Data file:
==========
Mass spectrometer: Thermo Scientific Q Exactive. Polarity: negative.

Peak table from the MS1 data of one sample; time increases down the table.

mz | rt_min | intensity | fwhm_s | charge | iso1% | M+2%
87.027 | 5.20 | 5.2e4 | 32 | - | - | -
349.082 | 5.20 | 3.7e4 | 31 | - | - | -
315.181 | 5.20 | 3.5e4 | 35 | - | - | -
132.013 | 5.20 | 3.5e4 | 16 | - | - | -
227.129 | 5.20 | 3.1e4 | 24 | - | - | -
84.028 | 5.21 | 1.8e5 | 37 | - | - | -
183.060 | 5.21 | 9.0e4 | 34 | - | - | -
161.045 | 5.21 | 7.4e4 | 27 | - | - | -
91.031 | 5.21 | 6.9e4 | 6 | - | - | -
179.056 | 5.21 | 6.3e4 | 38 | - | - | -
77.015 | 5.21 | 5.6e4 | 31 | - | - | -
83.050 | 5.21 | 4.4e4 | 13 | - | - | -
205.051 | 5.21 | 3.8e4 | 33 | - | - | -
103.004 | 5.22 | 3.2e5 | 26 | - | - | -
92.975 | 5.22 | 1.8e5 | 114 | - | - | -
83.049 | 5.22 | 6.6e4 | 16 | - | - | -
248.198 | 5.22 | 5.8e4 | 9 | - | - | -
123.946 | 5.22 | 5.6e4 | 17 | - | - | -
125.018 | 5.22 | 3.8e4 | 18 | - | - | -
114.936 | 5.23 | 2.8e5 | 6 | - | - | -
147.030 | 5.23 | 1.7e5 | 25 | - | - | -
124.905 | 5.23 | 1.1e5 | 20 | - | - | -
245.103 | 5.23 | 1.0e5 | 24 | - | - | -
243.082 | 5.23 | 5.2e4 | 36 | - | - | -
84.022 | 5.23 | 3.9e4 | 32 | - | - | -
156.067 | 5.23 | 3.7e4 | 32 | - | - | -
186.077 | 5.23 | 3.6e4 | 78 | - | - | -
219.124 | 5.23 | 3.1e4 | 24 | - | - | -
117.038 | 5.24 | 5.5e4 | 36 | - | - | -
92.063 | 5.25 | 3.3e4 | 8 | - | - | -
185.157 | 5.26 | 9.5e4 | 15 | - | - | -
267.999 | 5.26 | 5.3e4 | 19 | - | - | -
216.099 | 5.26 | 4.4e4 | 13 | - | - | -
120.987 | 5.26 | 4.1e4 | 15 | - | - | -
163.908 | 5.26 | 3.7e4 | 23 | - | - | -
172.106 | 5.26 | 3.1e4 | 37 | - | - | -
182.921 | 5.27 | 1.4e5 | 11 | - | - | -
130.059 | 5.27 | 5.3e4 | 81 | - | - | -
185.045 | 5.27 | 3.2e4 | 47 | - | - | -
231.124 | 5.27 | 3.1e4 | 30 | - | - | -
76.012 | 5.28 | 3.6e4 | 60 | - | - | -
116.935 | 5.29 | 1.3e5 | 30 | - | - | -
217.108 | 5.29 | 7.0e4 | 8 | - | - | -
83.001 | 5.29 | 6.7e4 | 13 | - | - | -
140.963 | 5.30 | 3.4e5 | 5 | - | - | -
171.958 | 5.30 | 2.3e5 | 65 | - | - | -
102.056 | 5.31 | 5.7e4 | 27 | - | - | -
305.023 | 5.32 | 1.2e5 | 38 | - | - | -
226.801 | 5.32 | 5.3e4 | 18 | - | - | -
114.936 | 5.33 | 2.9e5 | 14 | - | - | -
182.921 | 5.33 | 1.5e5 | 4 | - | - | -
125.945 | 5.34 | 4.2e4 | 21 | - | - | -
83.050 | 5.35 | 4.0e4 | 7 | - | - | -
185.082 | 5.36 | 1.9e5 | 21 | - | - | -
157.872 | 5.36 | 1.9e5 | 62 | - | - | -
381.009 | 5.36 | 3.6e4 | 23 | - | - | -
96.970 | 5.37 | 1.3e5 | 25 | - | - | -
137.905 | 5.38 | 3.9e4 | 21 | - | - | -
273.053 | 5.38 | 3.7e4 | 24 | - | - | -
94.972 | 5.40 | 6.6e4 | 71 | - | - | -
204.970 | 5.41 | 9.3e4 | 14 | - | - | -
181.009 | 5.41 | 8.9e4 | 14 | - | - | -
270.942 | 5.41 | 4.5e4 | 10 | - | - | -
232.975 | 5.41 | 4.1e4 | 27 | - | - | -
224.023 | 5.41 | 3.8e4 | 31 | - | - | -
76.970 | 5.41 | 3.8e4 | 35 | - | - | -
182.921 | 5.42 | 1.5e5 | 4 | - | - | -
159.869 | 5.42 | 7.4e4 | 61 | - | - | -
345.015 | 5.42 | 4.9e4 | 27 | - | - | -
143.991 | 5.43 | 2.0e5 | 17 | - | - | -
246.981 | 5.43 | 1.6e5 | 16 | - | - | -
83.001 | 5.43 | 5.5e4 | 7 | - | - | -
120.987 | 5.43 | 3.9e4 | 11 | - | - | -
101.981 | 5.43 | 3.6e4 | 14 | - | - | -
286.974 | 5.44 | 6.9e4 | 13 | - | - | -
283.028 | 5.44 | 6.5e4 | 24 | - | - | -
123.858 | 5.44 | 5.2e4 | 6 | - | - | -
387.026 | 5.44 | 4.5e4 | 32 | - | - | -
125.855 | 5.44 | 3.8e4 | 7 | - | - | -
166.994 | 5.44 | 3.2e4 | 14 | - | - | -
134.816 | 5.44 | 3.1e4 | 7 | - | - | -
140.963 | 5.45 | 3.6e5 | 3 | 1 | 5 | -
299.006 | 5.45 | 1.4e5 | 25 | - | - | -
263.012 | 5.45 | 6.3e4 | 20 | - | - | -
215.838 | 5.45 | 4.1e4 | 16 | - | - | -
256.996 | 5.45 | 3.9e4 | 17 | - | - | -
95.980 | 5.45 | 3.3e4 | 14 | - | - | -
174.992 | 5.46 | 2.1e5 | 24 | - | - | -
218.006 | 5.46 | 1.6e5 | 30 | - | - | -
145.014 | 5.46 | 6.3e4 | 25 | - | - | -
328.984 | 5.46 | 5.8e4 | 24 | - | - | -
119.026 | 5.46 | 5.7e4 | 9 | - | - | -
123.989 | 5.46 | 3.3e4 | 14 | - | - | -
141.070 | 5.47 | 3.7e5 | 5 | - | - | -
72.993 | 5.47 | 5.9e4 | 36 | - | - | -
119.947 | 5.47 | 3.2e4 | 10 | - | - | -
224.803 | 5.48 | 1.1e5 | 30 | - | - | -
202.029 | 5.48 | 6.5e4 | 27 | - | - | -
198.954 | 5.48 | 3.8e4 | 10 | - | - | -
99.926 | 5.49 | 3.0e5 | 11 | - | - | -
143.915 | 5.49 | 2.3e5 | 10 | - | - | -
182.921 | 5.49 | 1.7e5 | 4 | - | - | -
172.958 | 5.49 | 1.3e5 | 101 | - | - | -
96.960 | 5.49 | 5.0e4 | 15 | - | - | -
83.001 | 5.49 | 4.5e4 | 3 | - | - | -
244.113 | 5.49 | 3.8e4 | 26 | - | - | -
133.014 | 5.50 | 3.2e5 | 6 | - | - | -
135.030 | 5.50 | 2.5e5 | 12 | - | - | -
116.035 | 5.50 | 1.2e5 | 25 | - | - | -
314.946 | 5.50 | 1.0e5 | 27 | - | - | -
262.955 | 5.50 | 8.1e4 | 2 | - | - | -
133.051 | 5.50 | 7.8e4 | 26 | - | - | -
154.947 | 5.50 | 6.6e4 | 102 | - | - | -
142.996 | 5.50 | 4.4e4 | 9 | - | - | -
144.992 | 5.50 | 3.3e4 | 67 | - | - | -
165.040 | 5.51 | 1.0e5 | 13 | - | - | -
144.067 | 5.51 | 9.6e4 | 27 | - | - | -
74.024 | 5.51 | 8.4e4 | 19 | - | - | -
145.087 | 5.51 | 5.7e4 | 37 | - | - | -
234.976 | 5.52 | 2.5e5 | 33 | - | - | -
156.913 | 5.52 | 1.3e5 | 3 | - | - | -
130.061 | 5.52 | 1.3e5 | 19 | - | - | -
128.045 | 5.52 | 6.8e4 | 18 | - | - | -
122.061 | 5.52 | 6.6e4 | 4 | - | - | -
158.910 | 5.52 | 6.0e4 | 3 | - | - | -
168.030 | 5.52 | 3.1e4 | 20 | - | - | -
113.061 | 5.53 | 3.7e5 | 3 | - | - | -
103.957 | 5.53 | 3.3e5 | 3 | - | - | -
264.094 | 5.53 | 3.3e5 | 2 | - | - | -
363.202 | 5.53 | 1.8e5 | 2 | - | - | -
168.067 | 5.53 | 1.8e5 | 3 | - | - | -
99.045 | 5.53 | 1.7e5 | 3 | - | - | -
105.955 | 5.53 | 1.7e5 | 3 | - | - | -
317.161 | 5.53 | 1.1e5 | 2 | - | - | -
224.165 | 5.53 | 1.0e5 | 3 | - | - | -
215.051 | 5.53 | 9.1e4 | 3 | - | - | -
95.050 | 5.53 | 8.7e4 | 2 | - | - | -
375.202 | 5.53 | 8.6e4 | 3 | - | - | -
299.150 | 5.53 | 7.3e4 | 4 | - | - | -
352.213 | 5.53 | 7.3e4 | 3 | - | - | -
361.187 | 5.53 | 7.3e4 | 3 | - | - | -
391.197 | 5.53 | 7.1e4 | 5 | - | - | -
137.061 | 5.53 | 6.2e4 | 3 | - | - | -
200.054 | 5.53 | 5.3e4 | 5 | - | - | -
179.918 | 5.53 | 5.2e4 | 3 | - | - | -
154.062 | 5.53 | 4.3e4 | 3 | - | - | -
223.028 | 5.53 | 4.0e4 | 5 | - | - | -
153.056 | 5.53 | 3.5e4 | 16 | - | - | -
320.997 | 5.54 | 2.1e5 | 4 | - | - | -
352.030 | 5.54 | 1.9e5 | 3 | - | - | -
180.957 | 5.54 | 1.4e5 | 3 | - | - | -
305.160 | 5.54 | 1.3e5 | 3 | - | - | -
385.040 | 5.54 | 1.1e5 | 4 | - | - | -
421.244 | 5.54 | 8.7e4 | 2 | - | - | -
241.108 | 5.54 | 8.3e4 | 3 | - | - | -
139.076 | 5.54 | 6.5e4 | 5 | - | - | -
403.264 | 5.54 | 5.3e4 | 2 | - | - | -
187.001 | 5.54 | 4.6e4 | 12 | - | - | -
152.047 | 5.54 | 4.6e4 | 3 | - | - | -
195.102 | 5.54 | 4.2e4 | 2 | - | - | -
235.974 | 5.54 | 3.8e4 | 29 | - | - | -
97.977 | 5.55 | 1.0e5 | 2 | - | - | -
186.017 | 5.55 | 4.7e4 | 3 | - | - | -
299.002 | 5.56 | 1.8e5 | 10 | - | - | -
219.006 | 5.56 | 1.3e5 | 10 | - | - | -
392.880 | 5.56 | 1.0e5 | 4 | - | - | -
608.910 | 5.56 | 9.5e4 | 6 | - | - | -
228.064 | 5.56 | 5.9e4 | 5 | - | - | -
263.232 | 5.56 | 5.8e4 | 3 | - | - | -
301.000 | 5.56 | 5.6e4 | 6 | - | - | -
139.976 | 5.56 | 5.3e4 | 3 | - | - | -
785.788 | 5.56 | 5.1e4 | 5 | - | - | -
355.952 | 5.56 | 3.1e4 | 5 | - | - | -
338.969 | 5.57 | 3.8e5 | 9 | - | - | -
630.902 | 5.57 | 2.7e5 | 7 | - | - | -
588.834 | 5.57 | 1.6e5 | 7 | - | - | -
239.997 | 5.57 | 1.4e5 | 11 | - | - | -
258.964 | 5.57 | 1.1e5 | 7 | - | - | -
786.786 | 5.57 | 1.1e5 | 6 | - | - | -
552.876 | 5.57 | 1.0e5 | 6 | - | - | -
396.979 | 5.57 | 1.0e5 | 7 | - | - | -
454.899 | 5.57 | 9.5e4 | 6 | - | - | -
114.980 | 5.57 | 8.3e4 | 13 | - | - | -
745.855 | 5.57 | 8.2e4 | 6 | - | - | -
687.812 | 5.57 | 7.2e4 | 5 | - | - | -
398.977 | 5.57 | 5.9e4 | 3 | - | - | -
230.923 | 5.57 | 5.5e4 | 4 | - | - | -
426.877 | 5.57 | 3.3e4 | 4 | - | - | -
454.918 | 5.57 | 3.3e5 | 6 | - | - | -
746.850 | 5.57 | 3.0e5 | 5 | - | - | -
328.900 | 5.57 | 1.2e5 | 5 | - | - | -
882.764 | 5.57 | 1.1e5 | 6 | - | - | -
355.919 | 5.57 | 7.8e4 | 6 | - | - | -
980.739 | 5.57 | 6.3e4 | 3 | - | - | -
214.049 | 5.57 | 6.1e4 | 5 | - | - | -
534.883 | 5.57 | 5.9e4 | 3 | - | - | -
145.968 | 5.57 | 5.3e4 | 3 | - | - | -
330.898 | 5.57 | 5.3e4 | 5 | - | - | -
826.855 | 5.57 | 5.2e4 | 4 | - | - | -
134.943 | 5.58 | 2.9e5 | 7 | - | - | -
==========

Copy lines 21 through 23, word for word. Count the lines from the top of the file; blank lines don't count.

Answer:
123.946 | 5.22 | 5.6e4 | 17 | - | - | -
125.018 | 5.22 | 3.8e4 | 18 | - | - | -
114.936 | 5.23 | 2.8e5 | 6 | - | - | -